The implications were covered in the report to Council which can be accessed from the following link:
Designation: Interim Director of Care and Learning
Date: 7 January 2019
Author: Sandra Campbell
Appendix 1
Activity report to The Highland Council on December 2018
This report and presentation is the first of its kind - an opportunity for the Commissioned Children services provided by a wide range of Third Sector partners to showcase their work and how it contributes to the health, wellbeing, education and sustainability of the Highlands.
There is a long and proud tradition in the Highlands of working in partnership with agencies, communities and Third Sector. Innovation and collaboration are, and always have been, essential in the area. In the current and future climate of budget constraints, mixed with increasing needs and expectations, we must all work together to meet the ever-changing challenges and aspirations of our communities.
As Third Sector we are proud to be working with, serving and supporting our communities. We believe a collaborative approach with children and families is central; they are also key partners in the future of Highlands.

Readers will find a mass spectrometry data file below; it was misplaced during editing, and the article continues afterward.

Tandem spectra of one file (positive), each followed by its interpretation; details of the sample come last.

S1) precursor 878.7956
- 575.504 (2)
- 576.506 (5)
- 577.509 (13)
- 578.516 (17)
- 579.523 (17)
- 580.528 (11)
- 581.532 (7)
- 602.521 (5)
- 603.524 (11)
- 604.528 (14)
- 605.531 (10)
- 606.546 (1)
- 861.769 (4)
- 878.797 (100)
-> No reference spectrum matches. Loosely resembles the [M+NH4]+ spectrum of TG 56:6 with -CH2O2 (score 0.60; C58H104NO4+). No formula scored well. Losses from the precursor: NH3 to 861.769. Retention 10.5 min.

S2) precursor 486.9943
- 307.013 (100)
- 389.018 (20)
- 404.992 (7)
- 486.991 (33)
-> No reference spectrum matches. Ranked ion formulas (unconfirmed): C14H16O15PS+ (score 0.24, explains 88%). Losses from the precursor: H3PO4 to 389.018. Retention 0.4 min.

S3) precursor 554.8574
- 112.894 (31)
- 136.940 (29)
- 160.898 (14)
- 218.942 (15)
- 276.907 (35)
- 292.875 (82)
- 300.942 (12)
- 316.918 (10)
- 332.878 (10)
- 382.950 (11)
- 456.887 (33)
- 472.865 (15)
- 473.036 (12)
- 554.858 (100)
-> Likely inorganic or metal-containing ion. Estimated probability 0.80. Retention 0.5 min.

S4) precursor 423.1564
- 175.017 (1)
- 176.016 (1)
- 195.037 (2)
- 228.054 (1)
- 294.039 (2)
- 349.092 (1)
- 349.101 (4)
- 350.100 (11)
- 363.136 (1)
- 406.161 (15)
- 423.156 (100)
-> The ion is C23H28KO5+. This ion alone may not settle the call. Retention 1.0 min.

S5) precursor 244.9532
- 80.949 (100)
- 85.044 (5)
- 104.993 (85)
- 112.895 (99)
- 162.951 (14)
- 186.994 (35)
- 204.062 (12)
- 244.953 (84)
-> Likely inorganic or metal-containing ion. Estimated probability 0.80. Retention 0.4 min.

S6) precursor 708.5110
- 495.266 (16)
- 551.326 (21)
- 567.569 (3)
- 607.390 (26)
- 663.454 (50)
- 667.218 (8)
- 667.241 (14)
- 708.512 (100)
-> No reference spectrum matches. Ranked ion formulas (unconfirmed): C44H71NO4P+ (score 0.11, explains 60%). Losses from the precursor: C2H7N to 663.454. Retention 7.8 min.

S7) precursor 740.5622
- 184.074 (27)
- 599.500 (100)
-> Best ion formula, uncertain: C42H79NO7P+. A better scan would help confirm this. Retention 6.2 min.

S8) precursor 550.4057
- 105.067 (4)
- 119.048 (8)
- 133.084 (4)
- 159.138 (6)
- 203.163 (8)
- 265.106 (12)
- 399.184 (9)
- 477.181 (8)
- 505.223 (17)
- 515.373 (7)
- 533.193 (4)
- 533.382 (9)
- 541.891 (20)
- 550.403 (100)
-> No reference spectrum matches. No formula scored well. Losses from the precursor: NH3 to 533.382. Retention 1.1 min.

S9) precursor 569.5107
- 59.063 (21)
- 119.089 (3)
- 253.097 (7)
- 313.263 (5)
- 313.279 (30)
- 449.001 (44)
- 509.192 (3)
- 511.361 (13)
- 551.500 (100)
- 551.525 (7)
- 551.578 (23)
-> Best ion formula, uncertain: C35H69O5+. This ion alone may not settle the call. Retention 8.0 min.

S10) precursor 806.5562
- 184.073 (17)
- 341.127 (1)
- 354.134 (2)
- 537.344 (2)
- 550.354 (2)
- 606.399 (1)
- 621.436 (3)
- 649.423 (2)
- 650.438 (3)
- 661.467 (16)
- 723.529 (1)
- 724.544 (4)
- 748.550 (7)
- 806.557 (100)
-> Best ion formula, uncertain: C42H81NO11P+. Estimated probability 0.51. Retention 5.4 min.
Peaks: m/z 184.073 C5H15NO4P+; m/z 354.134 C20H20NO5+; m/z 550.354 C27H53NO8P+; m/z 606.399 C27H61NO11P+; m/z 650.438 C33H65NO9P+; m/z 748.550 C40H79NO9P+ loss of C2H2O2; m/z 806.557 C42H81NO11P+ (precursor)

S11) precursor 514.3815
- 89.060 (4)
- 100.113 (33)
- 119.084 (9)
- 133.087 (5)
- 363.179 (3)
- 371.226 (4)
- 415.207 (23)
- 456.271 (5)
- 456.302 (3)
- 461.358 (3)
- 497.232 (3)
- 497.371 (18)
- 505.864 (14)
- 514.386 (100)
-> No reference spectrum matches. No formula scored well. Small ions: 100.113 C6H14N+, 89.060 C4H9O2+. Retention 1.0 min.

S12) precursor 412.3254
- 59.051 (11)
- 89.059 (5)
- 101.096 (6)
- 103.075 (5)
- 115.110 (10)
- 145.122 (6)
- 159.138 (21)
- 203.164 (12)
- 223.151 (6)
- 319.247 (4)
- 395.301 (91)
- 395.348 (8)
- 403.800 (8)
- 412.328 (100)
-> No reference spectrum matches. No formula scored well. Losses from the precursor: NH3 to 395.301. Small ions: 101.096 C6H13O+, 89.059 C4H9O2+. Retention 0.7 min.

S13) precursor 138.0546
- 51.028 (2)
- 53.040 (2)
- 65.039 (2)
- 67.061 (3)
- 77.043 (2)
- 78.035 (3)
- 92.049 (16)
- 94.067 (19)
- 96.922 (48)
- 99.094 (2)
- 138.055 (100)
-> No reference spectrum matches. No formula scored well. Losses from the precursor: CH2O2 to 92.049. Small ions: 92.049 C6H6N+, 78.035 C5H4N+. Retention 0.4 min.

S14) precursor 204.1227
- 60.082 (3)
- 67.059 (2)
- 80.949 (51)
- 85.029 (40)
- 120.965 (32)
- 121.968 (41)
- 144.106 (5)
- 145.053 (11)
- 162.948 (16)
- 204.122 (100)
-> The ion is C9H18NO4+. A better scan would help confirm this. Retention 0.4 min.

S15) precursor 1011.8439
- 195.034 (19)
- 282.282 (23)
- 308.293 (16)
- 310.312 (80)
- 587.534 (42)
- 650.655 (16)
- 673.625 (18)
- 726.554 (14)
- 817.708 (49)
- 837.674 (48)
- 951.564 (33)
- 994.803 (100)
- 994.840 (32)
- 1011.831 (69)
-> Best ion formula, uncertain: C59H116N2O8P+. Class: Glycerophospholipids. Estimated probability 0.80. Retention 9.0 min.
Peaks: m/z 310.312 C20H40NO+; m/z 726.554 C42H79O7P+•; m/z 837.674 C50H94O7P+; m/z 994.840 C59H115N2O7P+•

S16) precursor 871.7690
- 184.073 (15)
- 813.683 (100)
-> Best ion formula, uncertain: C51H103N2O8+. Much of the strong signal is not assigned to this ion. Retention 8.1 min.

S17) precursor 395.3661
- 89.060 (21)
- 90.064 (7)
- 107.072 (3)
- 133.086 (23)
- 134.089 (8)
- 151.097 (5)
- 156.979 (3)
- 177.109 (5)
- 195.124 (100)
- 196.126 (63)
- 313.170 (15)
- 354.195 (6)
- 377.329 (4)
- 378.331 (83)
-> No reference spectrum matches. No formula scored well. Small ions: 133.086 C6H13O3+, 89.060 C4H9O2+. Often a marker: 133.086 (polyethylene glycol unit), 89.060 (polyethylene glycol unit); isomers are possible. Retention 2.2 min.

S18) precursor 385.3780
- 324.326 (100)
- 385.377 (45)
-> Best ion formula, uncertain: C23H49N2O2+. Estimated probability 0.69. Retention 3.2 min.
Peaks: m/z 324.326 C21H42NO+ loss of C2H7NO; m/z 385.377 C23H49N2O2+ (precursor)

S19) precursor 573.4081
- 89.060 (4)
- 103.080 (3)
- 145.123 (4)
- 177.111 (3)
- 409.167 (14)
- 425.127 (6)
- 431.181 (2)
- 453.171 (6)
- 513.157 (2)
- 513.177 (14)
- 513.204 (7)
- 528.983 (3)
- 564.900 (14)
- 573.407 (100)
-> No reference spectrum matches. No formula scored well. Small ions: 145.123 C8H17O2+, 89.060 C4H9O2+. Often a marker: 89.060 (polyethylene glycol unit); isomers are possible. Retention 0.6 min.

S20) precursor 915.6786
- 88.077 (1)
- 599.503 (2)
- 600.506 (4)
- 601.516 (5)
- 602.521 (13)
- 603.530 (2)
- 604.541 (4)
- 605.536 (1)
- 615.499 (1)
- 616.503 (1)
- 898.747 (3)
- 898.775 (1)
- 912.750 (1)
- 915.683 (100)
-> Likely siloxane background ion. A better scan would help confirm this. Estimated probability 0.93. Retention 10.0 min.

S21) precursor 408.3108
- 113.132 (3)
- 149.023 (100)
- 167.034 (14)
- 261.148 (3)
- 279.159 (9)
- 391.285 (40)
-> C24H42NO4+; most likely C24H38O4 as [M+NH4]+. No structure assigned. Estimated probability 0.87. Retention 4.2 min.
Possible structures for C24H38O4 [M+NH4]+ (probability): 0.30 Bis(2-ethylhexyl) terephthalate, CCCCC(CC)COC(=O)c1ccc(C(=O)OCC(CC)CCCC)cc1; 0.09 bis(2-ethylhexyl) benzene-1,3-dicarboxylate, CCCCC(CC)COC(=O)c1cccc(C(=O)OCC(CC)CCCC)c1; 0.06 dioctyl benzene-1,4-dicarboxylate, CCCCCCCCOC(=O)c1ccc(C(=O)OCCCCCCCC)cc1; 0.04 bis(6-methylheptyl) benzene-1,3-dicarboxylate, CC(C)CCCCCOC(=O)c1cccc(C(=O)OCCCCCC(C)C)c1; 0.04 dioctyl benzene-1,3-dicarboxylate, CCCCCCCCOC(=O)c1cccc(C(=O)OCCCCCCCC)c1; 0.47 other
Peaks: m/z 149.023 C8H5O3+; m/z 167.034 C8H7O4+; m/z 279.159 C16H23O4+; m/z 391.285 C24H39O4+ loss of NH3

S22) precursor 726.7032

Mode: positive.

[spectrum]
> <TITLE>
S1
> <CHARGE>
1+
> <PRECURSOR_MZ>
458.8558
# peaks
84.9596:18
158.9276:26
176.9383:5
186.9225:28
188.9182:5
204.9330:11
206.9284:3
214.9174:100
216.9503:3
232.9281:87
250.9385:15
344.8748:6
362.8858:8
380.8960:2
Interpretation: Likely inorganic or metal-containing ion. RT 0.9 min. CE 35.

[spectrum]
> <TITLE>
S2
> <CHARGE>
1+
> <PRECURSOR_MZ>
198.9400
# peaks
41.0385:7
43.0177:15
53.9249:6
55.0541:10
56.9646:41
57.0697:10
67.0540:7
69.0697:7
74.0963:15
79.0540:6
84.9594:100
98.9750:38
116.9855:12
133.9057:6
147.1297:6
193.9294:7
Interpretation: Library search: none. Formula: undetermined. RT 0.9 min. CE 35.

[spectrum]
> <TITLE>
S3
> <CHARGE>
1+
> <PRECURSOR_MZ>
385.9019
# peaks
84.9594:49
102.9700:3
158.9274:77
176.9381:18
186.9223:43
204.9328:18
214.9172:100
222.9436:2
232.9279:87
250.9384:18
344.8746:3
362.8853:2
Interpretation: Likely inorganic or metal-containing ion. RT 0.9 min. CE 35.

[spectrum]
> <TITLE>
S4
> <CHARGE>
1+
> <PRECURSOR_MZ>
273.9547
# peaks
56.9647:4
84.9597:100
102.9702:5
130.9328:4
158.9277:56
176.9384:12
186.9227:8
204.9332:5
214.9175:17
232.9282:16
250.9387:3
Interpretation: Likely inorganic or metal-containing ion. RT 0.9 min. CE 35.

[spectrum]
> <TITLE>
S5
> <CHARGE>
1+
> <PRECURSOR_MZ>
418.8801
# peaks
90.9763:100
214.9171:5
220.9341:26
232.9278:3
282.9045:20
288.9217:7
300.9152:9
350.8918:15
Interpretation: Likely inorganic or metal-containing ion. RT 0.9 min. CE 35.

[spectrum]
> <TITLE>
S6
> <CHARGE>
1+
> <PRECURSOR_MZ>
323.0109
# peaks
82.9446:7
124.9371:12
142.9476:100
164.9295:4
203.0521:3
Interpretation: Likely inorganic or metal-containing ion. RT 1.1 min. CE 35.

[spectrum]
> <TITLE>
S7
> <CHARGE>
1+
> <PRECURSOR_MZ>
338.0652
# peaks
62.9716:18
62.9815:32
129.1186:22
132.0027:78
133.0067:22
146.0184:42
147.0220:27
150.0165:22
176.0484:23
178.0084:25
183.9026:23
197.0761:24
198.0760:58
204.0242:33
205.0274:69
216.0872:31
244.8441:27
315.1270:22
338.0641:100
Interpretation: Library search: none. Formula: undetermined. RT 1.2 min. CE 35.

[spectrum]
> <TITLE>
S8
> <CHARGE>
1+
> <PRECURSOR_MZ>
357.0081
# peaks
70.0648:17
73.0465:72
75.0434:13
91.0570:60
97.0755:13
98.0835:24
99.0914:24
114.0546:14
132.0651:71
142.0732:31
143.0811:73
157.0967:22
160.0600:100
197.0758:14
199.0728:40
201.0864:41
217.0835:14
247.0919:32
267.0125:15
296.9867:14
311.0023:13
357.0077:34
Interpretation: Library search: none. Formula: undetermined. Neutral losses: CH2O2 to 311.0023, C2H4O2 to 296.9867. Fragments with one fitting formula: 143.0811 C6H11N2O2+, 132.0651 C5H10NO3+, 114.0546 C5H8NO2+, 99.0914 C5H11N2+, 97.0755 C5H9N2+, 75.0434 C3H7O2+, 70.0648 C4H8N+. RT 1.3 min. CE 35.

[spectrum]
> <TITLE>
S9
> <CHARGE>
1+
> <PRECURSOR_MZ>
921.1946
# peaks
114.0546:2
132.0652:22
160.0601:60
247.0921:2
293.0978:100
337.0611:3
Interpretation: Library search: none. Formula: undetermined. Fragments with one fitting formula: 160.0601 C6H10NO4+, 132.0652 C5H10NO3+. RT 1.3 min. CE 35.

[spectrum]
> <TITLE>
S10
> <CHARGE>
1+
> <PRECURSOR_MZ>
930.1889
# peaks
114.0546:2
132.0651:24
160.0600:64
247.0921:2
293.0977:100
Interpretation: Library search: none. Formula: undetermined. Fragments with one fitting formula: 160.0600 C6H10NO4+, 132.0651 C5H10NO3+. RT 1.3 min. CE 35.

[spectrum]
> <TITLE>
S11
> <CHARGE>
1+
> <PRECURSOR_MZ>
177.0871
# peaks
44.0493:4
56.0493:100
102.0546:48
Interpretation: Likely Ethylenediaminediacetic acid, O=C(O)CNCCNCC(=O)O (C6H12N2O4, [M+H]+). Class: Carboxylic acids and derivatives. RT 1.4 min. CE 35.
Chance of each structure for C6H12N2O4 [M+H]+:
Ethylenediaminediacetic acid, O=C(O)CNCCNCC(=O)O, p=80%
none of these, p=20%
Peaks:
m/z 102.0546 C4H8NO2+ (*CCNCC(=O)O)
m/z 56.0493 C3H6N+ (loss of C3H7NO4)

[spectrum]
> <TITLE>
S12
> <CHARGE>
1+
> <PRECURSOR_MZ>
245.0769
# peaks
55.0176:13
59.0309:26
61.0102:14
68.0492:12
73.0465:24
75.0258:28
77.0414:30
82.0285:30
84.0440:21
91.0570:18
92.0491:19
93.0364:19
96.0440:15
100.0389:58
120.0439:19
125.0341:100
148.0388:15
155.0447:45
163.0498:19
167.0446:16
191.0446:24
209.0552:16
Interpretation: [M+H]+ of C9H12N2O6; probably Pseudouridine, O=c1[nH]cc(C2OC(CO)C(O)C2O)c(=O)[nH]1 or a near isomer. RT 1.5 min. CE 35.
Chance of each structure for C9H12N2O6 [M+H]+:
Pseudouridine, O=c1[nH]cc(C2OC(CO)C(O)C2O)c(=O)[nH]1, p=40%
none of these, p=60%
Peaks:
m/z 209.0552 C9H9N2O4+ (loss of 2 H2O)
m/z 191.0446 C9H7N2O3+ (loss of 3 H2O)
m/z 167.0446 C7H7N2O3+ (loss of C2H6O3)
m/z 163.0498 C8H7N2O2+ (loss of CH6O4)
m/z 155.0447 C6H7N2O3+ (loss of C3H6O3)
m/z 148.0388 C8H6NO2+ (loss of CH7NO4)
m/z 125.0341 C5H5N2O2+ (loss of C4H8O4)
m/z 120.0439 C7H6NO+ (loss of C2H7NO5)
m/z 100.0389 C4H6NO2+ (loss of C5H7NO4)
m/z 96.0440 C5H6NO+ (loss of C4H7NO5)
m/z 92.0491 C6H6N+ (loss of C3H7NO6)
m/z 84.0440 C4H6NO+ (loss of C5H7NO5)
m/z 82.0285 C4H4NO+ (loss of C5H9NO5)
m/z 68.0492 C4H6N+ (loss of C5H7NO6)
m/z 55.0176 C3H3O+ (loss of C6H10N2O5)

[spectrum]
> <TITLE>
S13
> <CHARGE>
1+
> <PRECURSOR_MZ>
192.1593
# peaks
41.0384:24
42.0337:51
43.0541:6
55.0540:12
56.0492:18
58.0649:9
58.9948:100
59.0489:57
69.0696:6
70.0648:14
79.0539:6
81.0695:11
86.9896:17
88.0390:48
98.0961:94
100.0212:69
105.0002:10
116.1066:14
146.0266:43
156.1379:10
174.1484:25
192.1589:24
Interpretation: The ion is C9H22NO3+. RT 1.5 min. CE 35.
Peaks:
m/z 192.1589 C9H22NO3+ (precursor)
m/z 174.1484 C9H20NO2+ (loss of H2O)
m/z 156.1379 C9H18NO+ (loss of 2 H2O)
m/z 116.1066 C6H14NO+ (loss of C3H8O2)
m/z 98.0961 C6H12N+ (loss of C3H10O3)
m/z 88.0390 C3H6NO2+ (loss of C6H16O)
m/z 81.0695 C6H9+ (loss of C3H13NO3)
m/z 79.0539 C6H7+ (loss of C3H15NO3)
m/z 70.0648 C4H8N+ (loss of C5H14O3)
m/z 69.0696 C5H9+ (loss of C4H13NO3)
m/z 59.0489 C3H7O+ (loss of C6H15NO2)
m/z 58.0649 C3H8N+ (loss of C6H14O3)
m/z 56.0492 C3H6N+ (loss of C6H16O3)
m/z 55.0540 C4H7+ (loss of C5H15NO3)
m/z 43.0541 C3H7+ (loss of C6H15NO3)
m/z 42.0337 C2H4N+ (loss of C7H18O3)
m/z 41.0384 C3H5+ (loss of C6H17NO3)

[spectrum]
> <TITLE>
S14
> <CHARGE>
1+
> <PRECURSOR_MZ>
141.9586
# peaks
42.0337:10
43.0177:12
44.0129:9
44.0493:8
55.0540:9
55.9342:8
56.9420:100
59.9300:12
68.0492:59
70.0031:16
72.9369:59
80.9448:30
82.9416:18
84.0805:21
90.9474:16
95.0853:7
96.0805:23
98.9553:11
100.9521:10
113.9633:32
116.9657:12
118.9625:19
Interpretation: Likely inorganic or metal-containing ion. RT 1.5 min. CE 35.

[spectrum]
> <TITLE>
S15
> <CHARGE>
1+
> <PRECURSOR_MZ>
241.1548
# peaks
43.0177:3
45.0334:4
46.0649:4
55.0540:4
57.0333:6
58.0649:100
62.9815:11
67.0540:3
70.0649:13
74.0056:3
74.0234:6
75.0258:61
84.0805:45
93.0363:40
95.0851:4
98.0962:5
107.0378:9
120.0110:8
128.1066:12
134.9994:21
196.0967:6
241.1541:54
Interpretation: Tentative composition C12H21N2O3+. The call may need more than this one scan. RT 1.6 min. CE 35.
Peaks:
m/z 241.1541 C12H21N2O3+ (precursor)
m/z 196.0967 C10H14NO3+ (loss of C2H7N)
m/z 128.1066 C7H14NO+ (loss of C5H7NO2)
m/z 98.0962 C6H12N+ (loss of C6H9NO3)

Third Sector organisations tend to work in a holistic and person-centred way, often with children, young people or families who have become disenfranchised with Public Sector services. The independence of the Third Sector enables greater trust by service users. The Third Sector works with some of the most vulnerable and marginalised children, young people and adults in Highland. The Third Sector works in a user-led way or with significant service user involvement; it is often community based and/or led, with a focus on early intervention and building resilience.
Partnership working with the Third Sector fits Highland Council strategic priorities and aspirations as and National Policy.
Indeed, in "Local Voices, Highland Choices", The Highland Council Programme 2017-2022, it states:
.. we will be led by the guiding principle that to be an effective Council, we need to be a listening Council, and the planning and delivery of services across Highland must be done in a collaborative and inclusive way.